Halloween celebration a long time coming

Andrew Lafrance

Andrew Lafrance

This year, for the first time ever, I get to celebrate Halloween.

This statement, when I tell my friends or whatever random stranger or stalker may be standing near me, comes across as quite odd. People have a hard time believing that a 20-year-old white male from a middle class suburban neighborhood has never gone trick-or-treating.

But it is true.

The reason is this: my parents were very strict as I was growing up. Our tight-knit Christian family did not have room for elaborate celebrations of formerly pagan holidays. Because Halloween was begun as a celebration of heathen proportions, it was not allowed any space in our planners or calendar books.

When a small child dressed as Cinderella, Darth Vader or a friendly kitten would come to our front door, my siblings and I would be ushered into a room far from them. I grew up believing that these children, while well-behaving and charming on most days, turned evil on Halloween night. My parents never told us exactly why we were not allowed to participate in Halloween, but as a young child, I believed it was because of something on an epic scale.

I know this sounds absurd, but that is because it is. It is also very true. While pretending to abhor these children my own age who were participating in silly and slightly demonic rituals on this holiday, I was very envious of them. I wanted to see what all the fuss was about, even if it was dishonoring to our family. As an 8-year-old, I was very curious.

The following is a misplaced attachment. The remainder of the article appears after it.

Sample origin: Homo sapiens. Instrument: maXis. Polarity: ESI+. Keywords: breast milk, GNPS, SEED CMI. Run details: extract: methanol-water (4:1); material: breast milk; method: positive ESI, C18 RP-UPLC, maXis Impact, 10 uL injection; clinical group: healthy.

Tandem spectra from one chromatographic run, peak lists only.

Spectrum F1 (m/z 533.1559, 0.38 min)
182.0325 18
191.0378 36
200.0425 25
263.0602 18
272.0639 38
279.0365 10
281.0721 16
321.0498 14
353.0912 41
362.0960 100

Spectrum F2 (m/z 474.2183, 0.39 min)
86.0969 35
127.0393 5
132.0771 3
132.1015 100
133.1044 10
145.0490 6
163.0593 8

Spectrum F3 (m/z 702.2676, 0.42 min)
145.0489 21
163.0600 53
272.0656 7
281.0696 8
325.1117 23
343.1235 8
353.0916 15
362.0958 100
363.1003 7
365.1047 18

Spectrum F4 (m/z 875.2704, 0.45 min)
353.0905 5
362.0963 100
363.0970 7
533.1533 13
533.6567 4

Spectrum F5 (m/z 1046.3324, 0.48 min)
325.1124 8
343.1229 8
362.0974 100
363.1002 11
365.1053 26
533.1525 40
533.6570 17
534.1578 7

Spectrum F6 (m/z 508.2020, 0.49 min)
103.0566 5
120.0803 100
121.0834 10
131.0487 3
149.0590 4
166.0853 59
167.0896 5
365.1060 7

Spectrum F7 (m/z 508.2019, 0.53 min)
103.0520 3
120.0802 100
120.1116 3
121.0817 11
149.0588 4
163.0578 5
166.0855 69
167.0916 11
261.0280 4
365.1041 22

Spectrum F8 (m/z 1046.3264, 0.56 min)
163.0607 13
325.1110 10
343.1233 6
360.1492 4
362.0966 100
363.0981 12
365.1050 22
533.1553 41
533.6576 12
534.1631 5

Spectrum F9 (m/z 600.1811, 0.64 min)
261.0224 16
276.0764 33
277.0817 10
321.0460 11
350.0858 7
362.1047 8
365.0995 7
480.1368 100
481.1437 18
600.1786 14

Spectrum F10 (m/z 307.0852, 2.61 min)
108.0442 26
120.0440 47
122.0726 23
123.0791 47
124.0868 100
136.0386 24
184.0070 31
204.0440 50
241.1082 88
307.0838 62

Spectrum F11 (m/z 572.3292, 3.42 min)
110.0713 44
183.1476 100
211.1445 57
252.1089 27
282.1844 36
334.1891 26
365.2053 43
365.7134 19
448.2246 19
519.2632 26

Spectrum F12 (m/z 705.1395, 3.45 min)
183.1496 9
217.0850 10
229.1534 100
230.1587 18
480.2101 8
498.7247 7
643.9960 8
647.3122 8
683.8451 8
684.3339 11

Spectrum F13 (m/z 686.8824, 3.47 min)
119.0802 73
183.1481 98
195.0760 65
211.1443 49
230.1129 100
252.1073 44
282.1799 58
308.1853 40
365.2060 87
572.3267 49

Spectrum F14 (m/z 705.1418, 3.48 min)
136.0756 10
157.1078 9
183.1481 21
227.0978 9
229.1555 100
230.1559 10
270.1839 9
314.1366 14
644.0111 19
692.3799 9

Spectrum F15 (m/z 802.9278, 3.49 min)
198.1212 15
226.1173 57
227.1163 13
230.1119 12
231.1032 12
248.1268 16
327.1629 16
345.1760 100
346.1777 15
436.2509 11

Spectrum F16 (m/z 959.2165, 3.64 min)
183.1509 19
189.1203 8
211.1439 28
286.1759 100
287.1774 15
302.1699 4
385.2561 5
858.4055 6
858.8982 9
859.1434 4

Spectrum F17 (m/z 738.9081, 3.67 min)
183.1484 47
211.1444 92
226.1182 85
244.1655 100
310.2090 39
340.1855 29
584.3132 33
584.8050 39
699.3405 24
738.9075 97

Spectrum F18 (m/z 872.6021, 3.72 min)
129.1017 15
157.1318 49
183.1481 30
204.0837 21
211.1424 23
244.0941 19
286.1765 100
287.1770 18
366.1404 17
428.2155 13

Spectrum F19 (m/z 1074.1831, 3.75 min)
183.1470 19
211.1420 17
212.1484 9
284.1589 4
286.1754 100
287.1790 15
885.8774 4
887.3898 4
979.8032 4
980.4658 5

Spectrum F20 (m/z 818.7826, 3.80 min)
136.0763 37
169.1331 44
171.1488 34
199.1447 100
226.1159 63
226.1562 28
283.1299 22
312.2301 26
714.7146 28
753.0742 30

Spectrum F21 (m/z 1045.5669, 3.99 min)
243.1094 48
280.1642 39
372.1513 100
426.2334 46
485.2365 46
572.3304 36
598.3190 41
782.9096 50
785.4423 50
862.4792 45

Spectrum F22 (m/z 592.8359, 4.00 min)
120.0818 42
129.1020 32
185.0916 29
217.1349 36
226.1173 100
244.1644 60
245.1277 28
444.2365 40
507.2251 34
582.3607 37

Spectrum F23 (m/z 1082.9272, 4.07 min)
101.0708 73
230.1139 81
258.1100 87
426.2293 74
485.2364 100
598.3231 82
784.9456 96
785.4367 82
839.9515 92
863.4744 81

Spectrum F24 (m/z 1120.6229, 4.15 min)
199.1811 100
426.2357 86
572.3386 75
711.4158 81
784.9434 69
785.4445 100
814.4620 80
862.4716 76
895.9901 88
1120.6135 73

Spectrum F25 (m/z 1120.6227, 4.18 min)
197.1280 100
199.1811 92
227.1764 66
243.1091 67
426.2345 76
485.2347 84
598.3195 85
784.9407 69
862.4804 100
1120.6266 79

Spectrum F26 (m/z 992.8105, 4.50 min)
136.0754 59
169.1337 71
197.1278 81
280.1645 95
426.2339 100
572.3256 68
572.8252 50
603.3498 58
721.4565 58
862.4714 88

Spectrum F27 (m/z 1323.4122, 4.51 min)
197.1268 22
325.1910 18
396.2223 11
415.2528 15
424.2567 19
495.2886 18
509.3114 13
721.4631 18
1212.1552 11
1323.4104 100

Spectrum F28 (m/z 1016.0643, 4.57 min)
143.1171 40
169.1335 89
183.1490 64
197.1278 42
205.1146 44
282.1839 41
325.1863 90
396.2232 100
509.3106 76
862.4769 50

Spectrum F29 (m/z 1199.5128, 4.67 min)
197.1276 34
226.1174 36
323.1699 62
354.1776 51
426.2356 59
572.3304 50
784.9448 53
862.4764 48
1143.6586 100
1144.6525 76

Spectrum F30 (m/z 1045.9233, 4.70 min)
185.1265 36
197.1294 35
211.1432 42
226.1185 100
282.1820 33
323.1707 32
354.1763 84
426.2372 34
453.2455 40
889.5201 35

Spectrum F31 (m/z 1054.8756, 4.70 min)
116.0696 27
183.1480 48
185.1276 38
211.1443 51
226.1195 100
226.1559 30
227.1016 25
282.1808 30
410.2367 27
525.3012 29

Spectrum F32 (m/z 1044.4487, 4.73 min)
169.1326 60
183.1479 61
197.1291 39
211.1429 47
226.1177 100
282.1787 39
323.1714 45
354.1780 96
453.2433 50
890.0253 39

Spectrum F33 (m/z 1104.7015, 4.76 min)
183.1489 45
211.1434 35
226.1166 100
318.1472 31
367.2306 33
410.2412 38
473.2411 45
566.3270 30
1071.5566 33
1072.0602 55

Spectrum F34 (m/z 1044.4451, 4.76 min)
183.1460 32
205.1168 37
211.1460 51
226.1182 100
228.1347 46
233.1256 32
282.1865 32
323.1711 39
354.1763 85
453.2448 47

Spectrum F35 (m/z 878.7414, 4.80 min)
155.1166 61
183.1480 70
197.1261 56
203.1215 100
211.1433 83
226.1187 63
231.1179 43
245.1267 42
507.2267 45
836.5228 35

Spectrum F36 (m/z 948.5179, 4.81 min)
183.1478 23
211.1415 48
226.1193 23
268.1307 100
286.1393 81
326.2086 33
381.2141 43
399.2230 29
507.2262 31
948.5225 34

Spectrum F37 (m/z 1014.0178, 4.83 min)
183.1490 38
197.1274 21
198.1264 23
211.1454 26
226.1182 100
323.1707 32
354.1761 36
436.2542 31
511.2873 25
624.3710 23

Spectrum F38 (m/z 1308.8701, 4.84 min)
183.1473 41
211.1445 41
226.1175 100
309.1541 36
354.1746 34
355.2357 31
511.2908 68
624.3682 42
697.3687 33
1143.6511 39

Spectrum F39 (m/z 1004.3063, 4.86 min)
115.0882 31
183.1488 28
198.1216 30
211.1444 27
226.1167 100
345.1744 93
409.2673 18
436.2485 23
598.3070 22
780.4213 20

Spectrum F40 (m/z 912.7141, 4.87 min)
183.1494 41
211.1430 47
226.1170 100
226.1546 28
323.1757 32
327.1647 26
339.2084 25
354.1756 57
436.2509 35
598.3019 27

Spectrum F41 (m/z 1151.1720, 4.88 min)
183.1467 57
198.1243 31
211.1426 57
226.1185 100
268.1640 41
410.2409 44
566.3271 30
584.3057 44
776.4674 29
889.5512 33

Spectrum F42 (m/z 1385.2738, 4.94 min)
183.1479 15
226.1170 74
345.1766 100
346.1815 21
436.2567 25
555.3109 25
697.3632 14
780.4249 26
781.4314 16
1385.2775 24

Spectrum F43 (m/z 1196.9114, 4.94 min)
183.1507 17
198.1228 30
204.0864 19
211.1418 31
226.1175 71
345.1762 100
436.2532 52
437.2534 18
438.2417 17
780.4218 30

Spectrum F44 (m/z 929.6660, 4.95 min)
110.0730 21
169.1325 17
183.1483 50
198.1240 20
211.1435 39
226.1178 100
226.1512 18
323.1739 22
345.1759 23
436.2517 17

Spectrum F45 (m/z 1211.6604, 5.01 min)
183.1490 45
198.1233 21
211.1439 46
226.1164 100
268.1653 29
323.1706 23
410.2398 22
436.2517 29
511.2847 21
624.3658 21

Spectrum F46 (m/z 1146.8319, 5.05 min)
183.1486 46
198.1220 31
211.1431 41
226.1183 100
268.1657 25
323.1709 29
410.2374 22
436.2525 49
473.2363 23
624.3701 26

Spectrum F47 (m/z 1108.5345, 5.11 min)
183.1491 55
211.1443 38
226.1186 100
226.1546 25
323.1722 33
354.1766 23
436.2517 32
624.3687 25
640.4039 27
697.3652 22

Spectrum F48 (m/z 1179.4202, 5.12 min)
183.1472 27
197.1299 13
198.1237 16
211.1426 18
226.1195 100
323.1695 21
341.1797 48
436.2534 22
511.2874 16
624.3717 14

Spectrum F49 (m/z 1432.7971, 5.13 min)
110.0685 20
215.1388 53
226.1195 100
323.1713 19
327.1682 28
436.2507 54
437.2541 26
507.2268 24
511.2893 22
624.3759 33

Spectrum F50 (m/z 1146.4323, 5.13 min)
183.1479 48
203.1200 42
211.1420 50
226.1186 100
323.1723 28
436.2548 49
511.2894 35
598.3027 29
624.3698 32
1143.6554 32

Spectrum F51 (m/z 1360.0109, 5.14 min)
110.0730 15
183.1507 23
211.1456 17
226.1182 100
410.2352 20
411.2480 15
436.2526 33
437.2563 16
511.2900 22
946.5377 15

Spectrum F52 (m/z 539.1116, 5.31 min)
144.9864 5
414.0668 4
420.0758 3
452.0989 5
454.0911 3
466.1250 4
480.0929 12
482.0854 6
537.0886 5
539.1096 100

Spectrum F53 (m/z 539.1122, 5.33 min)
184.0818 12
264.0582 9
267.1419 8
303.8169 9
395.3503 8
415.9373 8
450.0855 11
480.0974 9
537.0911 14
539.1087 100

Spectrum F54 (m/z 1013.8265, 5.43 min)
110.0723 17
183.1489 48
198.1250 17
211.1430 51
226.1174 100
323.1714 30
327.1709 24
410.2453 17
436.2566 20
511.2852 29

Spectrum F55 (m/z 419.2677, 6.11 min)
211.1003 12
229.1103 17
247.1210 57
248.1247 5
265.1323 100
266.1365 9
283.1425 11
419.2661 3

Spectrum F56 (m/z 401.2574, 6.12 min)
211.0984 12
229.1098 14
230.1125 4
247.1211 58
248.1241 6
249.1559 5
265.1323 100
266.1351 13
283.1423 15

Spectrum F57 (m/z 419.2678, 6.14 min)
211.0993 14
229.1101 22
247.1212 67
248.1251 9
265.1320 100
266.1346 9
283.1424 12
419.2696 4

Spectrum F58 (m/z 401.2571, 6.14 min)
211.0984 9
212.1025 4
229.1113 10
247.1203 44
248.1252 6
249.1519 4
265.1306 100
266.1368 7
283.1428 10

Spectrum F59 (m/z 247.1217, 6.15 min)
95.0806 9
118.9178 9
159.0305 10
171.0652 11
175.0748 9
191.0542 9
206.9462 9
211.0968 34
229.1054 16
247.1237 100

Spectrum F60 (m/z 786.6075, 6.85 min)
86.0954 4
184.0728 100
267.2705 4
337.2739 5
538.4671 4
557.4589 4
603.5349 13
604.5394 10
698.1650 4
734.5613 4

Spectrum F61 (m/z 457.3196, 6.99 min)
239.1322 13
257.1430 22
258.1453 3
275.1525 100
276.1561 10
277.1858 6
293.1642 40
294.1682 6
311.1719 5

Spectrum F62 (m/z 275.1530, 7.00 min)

By the time I reached 16, I began to look toward the future after high school graduation. I also looked at my friends and their snazzy and often silly Halloween costumes. Even as a teenager, I was not allowed to participate in the holiday that so many call their favorite. Dressing up on this certain day was out of the question, and that was the end of it.

This year, three months after turning 20 and well into my sophomore year at SDSU, I will don the costume that represents the person I felt like for so long. Peter Pan, the inspiration for my tights and green boxer-brief-involving costume, was a child for a long time (and technically still is). I, while still often silly and immature, am finally taking a step towards adulthood – one that many children take at the tender age of 1 or 2.

I know my parents only wanted what was best for me, but I know that I wanted what was best for me as well, and only I know what that is. And what I wanted was to dress up like every other kid on my block and in my church. Halloween is not demonic, unless you are doing something weird and creepy. Celebrating dressing up in crazy costumes and eating candy and dancing is not inappropriate.

My parents have since apologized for taking such a strong stance against this fairly innocent holiday. However, I am bummed that I cannot ever have memories of walking from door to door and asking for candy (or stealing it). I am sad that I will never have pictures of me dressed up as a cute puppy or Aladdin or more likely, some sort of misshapen piece of food. But I have moved on now.

This year, I will make up for all the Halloweens I have lost. My heart will be glad as I celebrate this day that I have never been allowed to acknowledge before, and my stomach will smile as it fills itself with all sorts of chocolate. My face will likely light up with a smile for the entire week previous, because even as I take this step toward adulthood, I will be remembering what it was like to be a child sitting at home bored on Halloween night.

I will remember that and then forget it, because Halloween is finally marked in my planner.